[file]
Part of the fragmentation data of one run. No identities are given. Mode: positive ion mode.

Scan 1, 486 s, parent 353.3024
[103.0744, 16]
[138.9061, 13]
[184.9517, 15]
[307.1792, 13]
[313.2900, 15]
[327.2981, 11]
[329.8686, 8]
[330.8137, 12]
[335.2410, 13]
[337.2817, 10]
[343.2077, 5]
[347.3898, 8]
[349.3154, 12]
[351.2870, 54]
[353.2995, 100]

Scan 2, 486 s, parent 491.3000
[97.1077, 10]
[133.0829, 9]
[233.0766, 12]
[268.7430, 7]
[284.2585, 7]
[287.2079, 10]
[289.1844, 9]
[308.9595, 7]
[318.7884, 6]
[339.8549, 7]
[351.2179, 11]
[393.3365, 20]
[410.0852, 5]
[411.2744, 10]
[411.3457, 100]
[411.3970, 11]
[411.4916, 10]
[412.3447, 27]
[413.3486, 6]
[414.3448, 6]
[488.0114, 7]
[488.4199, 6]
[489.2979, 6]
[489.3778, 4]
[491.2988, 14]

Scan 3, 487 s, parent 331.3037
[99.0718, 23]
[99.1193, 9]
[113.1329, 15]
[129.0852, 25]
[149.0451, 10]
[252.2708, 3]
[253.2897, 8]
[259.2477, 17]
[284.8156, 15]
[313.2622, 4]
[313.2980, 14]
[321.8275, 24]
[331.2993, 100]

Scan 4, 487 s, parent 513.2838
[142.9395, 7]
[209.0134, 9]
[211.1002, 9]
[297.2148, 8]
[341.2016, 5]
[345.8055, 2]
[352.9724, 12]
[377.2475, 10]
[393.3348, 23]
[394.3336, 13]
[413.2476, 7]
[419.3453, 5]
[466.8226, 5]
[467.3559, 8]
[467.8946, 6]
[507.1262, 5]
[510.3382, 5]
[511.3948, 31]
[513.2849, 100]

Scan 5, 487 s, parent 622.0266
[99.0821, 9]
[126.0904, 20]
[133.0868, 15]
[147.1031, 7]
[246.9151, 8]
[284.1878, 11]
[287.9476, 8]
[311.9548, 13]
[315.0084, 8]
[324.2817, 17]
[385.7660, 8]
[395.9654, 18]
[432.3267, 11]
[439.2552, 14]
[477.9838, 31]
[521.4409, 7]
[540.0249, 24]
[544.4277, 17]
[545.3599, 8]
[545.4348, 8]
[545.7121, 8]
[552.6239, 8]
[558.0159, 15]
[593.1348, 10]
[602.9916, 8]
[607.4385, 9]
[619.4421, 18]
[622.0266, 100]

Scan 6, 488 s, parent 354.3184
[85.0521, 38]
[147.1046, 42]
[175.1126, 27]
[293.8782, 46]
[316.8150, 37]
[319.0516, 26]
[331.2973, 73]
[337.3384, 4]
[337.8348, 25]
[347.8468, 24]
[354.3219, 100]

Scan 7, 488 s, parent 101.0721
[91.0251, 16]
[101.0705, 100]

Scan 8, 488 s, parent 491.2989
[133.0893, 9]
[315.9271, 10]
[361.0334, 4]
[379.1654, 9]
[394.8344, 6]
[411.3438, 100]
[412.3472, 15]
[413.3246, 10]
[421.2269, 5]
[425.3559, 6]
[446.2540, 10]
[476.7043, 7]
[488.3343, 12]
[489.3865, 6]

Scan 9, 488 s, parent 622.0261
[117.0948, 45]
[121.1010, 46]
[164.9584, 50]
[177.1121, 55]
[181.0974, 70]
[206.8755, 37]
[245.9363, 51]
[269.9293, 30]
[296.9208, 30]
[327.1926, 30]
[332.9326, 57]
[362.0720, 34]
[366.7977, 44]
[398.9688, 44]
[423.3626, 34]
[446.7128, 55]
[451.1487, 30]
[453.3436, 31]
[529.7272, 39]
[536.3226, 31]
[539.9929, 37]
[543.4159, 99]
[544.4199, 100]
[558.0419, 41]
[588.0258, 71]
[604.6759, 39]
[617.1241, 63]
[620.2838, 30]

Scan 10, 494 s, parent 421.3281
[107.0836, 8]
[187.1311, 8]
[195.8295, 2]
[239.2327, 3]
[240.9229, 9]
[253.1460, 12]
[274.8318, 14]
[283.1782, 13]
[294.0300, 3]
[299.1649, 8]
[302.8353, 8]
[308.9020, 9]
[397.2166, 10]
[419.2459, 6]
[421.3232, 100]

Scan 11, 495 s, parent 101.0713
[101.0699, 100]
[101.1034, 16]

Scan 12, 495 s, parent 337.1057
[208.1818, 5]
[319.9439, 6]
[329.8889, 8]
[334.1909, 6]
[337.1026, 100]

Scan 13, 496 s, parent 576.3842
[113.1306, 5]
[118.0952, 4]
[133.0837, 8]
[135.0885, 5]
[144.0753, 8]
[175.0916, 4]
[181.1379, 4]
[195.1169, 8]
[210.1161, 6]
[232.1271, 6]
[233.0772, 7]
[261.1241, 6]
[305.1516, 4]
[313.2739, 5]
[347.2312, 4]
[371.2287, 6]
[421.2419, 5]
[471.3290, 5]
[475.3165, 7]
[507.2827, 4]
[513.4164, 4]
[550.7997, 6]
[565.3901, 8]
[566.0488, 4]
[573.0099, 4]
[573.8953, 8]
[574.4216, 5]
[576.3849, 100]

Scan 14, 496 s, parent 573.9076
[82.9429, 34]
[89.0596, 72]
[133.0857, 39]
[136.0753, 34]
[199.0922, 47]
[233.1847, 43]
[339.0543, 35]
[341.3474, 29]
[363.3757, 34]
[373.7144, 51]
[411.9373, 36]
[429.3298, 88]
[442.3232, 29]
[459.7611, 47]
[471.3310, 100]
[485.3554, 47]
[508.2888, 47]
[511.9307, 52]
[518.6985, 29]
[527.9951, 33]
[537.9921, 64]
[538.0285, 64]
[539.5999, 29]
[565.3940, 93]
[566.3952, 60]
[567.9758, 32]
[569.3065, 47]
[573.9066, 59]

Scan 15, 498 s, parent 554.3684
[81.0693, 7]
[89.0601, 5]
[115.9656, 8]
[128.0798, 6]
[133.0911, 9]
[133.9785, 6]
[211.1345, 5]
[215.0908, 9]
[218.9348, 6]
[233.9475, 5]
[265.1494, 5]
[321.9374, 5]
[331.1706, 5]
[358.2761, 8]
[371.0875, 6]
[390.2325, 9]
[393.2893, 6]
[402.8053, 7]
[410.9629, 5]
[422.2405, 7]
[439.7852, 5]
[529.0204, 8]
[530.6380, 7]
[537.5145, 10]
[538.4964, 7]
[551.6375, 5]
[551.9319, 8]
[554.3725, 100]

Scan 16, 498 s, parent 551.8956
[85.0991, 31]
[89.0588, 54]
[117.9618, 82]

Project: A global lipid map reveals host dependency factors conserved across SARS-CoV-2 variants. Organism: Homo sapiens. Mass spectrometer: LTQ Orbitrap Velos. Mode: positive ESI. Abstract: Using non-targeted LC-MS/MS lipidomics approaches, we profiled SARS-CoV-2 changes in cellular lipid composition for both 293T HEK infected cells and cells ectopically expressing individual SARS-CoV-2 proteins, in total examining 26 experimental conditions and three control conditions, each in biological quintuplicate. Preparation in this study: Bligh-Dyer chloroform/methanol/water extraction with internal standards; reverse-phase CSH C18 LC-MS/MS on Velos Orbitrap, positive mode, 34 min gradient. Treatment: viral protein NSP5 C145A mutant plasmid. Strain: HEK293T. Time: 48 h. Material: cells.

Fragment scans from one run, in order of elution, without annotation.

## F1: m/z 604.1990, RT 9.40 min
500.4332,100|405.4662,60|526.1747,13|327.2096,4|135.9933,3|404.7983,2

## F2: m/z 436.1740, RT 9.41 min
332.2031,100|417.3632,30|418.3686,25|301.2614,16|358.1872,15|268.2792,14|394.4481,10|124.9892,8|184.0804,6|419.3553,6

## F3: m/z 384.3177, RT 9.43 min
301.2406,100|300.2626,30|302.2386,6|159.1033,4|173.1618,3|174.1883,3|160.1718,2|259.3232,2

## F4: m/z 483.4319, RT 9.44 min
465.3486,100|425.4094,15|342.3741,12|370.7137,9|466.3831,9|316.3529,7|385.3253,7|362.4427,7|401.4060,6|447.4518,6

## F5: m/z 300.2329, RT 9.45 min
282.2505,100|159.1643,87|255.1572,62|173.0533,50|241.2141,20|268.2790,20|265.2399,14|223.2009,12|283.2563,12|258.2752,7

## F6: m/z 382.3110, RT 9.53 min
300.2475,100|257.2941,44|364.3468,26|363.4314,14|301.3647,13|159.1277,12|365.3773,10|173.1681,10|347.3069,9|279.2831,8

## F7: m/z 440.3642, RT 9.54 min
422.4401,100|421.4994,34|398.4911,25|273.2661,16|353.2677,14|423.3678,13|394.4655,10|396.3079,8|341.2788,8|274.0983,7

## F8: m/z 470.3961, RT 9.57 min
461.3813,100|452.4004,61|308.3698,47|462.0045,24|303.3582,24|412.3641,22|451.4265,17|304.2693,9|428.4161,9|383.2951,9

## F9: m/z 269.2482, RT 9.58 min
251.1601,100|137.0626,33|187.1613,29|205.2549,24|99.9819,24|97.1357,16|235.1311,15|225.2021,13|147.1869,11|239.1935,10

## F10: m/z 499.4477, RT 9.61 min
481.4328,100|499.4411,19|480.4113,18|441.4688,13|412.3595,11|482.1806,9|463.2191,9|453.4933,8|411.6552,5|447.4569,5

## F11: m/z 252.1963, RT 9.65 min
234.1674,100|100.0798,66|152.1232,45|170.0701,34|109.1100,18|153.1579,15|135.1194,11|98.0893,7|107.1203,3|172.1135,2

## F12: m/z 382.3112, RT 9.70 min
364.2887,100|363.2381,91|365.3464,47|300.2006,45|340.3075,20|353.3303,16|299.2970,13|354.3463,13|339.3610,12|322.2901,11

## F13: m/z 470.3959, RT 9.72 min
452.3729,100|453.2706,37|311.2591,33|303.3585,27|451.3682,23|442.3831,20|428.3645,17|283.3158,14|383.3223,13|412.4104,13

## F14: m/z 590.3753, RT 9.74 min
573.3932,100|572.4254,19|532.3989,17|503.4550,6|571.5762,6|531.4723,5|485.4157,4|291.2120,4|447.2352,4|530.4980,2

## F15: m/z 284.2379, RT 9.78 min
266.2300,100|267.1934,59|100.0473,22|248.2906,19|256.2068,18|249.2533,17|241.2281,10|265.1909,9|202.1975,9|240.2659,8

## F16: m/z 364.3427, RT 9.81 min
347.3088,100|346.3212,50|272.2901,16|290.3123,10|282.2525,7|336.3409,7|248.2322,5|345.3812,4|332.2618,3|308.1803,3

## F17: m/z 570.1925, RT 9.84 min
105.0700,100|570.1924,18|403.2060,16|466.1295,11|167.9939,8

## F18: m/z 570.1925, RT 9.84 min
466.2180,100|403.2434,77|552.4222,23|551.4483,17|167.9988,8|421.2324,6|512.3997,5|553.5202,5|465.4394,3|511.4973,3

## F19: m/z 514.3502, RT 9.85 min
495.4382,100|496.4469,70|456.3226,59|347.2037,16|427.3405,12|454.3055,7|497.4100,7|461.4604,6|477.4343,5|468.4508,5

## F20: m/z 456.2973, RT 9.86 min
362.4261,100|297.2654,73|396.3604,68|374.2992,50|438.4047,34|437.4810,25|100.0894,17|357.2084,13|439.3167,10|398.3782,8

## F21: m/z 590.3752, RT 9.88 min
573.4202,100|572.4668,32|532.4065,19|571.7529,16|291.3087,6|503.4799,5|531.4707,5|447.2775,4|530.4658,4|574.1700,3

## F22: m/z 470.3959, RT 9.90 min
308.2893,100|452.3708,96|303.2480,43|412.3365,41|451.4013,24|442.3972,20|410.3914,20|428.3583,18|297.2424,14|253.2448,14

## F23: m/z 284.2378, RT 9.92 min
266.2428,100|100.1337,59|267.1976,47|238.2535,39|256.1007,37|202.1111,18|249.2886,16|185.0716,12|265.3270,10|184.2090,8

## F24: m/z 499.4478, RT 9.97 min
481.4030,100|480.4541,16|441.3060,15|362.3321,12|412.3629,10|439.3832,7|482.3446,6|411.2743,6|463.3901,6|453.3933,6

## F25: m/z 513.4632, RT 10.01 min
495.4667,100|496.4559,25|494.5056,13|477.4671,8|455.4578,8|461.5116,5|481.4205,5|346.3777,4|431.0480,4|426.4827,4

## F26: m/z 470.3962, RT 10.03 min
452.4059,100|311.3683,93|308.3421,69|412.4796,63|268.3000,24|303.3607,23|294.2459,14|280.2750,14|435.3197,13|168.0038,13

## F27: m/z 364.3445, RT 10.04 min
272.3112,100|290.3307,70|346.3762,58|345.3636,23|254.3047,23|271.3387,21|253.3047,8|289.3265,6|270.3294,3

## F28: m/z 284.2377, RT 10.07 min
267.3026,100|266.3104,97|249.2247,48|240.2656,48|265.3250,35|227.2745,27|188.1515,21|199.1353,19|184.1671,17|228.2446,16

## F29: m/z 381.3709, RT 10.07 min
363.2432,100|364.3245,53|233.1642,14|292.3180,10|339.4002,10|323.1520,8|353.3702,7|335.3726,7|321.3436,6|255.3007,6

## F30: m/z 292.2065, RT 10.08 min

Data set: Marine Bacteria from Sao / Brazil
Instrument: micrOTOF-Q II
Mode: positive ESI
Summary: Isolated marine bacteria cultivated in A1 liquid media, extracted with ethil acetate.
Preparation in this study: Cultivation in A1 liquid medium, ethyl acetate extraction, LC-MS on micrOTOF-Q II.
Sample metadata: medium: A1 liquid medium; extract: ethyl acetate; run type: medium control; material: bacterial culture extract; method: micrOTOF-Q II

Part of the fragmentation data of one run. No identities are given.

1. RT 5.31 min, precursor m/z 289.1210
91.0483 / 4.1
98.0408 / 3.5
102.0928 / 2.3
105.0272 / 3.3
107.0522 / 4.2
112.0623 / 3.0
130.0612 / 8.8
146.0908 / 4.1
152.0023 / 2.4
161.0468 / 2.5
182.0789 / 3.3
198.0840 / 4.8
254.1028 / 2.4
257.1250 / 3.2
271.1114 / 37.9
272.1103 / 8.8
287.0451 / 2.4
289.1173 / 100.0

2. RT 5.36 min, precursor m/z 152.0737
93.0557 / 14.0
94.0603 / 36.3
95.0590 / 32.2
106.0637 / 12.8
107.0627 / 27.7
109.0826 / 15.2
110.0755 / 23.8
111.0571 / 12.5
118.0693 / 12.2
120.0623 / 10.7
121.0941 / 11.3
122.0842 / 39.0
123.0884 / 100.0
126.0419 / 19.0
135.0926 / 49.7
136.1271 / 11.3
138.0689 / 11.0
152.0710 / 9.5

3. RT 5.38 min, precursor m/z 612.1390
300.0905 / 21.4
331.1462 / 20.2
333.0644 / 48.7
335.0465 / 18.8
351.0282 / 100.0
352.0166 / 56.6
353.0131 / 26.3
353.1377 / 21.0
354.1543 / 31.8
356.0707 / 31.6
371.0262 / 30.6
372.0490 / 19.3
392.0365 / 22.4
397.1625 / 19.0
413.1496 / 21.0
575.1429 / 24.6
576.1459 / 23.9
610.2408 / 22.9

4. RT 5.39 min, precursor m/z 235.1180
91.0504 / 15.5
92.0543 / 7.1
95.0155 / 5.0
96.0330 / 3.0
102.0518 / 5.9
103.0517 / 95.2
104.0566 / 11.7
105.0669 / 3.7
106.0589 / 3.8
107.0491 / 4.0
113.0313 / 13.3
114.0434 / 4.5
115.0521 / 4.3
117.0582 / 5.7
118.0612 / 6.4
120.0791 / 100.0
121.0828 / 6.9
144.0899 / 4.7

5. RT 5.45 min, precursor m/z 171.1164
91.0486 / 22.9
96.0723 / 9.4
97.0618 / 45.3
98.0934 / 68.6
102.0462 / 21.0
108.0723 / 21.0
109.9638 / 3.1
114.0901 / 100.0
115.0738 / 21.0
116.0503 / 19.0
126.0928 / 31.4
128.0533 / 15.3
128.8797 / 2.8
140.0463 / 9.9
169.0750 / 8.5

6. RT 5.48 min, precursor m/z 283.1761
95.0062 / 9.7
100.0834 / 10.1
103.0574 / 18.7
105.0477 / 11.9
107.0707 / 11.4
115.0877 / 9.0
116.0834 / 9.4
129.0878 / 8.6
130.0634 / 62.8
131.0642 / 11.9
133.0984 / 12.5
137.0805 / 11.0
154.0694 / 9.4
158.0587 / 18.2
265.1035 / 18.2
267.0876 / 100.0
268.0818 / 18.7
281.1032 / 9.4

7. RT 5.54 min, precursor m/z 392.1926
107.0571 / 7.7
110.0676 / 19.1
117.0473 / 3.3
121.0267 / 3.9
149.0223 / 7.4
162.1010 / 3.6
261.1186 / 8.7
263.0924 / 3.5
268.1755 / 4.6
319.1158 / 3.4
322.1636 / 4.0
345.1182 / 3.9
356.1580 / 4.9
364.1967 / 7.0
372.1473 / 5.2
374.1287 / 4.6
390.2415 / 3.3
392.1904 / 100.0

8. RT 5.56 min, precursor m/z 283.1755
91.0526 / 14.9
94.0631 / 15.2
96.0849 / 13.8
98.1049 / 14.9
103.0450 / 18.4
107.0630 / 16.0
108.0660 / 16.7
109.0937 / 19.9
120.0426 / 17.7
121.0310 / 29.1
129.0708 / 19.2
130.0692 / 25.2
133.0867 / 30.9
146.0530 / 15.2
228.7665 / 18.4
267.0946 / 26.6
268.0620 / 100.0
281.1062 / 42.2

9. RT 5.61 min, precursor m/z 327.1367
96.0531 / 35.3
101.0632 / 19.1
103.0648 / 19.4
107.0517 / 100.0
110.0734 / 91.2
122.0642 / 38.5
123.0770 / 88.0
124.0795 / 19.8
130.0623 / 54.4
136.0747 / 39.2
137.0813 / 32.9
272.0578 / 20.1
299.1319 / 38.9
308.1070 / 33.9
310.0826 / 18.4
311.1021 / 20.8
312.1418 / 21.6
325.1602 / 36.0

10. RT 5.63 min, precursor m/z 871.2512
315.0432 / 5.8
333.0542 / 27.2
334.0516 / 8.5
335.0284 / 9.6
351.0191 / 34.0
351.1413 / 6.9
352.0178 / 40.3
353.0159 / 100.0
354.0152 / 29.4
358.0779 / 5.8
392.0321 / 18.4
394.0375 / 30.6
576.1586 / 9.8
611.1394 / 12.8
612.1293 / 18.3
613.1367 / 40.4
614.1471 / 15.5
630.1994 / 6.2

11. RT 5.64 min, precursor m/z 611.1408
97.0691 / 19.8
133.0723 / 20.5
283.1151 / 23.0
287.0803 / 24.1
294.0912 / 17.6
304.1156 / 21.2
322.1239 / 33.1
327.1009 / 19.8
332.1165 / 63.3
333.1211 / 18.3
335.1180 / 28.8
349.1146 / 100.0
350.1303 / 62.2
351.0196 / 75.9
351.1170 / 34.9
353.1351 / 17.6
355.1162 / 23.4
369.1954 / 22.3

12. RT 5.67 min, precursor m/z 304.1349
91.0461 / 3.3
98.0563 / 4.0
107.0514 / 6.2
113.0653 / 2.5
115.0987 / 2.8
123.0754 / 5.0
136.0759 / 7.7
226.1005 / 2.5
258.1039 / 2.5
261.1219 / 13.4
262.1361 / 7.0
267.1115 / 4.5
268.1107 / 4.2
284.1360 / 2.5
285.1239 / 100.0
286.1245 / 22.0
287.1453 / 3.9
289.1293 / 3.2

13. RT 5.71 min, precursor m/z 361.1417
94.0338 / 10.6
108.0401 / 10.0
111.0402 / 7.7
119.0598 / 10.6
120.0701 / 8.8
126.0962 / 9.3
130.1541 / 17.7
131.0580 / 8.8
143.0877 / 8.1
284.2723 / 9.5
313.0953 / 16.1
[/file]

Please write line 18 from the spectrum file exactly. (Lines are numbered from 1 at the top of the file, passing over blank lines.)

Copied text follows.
Scan 2, 486 s, parent 491.3000